Three Perspectives On Keeping the House, Or Not

Deciding on what to do with the family home often causes a lot of conflict between couples.

By Deanna Conklin-Danao
Updated: April 11, 2017

This article is written in collaboration with: Rachel Moore, Esq. an attorney and mediator, as well as Alona Anspach, CFP, CDFA financial planner.

Should You Keep the Home After Divorce?

For many people their house is both a serious financial asset and an ongoing expense. And since the house is your home, it’s an asset that comes with a lot of emotional attachment.  For these reasons, deciding what to do with the house often causes a great deal of conflict in a divorce. Here, a mental health professional, a financial advisor, and a lawyer give you some guidance on what questions to ask yourself in order to decide whether or not to keep your house after you divorce.

The Mental Health Professional's Perspective on Keeping The Home

Why do I want the house?  There can be so many reasons we are attached to our houses ( for the memories, for the kids). When many parents say, “I want my kids to stay in the house for stability,” they are often thinking about keeping the kids in the same neighborhood, close to their friends, and still in the same school. Figuring out what exactly about the house you need can give you some flexibility to consider other options, like smaller homes, condos, and rental units within the neighborhood.

What if my kids are deeply attached to their home?  This is the case for some kids and it is your job as a parent to understand their attachment. Your children’s feelings are real and valid, but that doesn’t mean that they get to make adult decisions. The house decision involves many adult factors including cost and time that are beyond your children’s understanding. You can validate your child’s feelings, “You are really sad to move from this house,” without staying in the house.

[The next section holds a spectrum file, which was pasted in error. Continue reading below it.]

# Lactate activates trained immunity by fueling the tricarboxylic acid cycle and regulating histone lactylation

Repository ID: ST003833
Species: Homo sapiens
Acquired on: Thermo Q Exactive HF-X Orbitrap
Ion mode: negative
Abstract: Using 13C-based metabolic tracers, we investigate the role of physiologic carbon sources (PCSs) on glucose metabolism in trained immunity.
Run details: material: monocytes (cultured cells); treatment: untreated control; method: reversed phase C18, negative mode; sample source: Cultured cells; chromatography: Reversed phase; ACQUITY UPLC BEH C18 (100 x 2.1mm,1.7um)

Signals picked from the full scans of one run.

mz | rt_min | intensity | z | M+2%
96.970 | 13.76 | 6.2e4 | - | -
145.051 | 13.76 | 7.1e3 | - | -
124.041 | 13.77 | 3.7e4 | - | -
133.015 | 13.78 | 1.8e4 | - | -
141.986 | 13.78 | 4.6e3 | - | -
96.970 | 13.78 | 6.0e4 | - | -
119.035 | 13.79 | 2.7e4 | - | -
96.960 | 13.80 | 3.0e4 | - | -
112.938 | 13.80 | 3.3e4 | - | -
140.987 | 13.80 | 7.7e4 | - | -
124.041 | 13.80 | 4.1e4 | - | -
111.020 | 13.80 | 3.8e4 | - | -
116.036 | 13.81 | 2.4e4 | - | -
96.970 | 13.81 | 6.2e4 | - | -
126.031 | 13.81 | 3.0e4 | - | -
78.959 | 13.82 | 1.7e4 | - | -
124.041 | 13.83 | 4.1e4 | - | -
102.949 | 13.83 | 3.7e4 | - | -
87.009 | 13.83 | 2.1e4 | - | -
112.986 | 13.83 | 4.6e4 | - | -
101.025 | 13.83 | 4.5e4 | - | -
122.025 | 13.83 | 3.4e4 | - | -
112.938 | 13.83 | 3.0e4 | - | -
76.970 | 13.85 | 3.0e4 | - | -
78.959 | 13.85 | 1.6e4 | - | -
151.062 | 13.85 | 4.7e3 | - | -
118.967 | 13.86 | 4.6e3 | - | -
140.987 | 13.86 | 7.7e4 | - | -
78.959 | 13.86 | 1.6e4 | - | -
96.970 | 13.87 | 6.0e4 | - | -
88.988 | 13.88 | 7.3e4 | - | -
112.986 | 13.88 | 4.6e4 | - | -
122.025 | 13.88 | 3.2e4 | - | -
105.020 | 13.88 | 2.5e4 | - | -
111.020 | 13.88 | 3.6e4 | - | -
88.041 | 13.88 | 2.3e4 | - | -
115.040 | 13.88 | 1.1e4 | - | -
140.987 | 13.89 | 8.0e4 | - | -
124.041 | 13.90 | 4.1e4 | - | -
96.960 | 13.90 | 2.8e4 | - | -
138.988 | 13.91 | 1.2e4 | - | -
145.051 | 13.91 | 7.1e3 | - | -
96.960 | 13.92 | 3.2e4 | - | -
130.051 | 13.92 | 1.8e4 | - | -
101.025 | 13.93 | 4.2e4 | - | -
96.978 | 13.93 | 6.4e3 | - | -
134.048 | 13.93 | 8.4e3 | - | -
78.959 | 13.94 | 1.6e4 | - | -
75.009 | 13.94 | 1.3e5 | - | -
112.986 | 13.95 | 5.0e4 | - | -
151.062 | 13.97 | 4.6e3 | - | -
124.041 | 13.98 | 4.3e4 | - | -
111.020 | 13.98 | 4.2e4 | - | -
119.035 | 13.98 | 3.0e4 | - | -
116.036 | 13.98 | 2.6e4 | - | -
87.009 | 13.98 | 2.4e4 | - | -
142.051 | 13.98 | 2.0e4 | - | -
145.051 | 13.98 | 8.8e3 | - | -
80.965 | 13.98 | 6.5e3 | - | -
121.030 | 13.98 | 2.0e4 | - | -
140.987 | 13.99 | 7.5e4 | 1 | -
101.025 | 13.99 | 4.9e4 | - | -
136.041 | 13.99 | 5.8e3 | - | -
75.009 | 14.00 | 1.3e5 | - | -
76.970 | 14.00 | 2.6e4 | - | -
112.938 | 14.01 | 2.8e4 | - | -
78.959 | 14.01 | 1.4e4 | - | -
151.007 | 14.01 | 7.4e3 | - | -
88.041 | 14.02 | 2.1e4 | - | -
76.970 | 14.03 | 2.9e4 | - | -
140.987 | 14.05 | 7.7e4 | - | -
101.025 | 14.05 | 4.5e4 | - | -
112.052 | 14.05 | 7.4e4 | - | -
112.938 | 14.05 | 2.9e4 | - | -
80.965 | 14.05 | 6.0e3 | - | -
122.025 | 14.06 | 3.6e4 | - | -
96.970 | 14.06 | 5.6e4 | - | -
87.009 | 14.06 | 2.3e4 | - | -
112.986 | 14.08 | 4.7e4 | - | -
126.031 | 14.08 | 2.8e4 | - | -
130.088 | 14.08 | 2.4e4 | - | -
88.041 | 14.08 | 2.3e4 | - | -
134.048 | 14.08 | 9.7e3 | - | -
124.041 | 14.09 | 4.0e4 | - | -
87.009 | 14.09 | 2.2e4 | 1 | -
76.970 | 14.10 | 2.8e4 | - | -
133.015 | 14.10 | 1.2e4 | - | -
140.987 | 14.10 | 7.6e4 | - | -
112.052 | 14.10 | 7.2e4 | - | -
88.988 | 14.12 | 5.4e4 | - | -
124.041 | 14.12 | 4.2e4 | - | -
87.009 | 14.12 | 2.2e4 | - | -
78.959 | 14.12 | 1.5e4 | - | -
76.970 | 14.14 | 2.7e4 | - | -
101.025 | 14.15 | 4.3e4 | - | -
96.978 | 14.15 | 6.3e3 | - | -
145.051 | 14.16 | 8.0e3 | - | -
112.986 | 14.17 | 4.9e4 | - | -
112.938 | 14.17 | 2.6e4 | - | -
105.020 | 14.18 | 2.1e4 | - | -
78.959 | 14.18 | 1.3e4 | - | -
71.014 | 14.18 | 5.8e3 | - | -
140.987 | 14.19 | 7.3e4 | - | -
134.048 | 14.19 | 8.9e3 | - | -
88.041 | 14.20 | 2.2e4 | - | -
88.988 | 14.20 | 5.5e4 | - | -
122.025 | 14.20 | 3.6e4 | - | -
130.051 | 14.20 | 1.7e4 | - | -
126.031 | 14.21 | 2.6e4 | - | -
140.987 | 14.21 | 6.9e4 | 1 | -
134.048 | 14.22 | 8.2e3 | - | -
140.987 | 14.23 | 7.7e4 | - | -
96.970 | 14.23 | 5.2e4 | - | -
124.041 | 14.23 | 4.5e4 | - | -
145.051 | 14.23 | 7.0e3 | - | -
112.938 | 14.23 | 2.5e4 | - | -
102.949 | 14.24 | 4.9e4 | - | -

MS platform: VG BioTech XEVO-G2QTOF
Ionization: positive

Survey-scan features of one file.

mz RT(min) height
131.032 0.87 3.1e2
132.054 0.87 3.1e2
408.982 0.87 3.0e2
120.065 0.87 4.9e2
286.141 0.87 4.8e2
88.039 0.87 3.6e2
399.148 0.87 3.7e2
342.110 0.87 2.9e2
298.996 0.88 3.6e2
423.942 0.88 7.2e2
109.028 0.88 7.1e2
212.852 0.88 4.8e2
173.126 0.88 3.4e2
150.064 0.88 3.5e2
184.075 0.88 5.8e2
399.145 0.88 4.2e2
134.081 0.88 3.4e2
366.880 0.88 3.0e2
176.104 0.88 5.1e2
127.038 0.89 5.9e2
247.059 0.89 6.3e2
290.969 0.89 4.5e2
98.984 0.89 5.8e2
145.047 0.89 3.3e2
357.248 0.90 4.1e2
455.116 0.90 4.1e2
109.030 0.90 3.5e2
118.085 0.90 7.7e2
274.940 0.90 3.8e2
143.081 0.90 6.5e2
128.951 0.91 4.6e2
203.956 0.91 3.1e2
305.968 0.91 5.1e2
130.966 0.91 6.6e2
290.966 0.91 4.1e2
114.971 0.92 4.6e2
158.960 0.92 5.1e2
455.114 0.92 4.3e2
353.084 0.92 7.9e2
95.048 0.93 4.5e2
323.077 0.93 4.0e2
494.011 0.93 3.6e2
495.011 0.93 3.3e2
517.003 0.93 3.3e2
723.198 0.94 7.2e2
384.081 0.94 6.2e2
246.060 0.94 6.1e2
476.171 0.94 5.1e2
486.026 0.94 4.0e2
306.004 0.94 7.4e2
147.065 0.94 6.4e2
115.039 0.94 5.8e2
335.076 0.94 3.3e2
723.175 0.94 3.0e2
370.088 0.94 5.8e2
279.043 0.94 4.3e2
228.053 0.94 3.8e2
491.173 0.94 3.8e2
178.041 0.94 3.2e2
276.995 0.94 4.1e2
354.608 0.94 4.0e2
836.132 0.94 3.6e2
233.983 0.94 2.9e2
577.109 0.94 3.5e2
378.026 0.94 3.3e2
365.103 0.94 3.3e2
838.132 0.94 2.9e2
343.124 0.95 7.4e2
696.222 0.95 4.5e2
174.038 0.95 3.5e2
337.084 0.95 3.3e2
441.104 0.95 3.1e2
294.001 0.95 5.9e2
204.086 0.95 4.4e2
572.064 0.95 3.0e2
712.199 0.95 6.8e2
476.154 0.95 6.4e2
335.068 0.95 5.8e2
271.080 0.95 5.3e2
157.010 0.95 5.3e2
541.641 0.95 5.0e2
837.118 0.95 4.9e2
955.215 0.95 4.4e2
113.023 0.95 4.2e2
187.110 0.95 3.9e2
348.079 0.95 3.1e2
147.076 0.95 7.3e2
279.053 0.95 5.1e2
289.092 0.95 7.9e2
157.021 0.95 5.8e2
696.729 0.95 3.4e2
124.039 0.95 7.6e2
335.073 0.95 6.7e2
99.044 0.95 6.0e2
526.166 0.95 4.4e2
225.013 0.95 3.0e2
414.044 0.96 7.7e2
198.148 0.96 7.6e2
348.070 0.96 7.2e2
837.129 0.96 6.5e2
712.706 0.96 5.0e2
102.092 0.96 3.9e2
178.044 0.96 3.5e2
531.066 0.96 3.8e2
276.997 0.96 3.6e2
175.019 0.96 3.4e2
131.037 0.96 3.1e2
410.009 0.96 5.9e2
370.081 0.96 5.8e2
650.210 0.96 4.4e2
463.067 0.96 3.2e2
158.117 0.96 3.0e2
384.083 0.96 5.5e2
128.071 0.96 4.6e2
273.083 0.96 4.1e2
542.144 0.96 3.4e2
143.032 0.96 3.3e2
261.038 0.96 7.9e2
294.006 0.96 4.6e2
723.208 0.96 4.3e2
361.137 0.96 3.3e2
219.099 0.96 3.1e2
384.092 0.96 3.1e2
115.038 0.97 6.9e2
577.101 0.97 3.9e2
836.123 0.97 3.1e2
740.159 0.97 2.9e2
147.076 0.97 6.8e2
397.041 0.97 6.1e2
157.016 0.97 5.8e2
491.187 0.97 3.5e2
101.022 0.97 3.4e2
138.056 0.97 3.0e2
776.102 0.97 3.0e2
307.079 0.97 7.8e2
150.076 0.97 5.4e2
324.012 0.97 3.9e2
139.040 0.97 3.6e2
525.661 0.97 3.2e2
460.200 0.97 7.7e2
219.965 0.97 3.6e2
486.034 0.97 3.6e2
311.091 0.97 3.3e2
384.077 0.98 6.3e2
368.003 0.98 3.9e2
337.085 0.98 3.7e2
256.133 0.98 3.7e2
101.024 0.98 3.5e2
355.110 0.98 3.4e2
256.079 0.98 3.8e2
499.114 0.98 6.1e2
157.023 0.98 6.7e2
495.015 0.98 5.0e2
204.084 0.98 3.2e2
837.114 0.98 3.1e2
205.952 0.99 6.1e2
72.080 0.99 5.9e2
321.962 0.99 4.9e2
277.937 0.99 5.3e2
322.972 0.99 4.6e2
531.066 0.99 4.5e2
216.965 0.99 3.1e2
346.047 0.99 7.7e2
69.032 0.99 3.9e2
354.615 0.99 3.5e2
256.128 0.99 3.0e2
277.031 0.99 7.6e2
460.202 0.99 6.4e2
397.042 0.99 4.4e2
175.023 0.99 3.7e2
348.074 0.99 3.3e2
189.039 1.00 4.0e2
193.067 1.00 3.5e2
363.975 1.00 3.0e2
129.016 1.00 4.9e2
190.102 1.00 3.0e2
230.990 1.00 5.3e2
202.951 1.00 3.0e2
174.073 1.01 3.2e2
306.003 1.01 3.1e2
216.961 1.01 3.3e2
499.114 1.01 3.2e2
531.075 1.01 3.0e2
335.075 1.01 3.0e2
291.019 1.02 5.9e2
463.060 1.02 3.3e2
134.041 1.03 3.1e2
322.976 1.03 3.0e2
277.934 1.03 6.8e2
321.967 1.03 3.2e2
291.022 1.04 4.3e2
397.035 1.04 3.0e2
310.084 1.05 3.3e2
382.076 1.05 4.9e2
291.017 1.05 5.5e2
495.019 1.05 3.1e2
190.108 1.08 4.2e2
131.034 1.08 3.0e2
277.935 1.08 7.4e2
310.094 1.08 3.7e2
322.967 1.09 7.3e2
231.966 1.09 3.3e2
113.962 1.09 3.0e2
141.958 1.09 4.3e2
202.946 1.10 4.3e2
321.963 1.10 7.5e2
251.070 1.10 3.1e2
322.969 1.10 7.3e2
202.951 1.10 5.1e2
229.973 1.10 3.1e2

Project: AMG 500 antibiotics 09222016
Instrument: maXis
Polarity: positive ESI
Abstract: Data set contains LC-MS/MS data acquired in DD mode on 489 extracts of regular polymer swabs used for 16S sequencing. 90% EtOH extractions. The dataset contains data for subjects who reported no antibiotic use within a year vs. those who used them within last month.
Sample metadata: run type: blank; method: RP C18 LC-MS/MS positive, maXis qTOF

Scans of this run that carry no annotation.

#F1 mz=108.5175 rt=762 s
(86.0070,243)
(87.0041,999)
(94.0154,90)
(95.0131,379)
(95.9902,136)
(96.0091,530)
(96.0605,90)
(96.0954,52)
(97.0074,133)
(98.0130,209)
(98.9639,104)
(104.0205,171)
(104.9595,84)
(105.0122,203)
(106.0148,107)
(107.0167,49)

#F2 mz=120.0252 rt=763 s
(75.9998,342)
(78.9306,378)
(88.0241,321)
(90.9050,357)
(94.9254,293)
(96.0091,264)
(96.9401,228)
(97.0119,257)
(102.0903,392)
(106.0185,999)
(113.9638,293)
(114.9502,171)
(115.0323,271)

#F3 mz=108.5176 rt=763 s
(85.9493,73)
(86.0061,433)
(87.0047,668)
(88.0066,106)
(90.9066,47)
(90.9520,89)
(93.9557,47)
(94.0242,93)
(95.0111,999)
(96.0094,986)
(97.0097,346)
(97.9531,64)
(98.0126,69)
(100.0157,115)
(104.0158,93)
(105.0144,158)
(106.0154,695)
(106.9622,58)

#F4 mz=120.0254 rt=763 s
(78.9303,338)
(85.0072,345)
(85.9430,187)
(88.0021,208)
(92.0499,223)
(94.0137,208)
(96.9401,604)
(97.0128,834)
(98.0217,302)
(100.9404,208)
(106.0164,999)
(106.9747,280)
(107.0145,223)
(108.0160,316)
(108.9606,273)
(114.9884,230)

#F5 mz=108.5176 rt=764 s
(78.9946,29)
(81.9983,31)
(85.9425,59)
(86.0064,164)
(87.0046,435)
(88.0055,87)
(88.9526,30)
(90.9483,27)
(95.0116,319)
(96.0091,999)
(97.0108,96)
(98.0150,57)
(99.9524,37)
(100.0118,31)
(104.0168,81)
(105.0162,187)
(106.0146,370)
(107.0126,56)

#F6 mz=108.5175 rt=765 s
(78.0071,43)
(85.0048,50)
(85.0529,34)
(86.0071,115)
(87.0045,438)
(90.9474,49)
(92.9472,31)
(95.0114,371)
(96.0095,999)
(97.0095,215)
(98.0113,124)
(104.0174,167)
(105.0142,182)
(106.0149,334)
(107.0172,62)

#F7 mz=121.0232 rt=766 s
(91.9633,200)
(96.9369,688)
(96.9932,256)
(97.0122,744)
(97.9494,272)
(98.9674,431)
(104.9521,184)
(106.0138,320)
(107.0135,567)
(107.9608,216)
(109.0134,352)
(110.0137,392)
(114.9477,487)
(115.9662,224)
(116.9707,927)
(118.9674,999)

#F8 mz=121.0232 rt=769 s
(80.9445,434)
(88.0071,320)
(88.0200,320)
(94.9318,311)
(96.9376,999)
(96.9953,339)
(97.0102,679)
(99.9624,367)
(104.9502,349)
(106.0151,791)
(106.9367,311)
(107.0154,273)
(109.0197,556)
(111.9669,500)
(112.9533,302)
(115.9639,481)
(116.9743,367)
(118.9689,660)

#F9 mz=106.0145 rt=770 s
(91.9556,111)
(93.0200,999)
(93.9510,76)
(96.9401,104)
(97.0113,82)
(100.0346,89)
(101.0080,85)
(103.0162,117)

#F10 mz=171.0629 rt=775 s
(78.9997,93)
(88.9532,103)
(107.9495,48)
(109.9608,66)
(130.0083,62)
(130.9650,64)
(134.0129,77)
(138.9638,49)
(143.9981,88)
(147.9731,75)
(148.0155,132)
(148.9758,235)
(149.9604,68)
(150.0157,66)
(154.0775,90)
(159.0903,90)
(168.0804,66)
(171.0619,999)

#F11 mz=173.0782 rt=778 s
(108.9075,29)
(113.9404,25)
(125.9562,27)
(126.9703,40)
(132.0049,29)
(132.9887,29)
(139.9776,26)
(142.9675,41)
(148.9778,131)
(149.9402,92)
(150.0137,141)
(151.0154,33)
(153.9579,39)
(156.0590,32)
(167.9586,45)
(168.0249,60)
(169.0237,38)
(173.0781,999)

What is nesting?   With this option, the kids stay in the home and the parents come and go. Essentially, the parents maintain either one other residence that they share or they each have their own separate residences and then they stay in the house with the kids during their parenting time. There are obvious emotional and financial barriers for many families, but some consider it for a year or two if the children are very young, about to leave the home for college, or have other extenuating circumstances like special needs.

The Financial Analyst's Thoughts on Keeping the Home After Divorce

What does it cost to stay in the house? The key to deciding whether you can afford to stay in your house is knowing the cost to run your household which include mortgage payments, real estate taxes, utilities, major repairs, and general upkeep.

Understanding the real cost to stay in the house will help you decide if it is an affordable option. Don’t forget to consider the condition your home is in and what problems are lurking or waiting for repairs. Once you get the house in the settlement, those future problems are yours alone and may affect the selling price when you are ready to move. Consider hiring a professional home inspector as part of the divorce process to evaluate the condition of your home.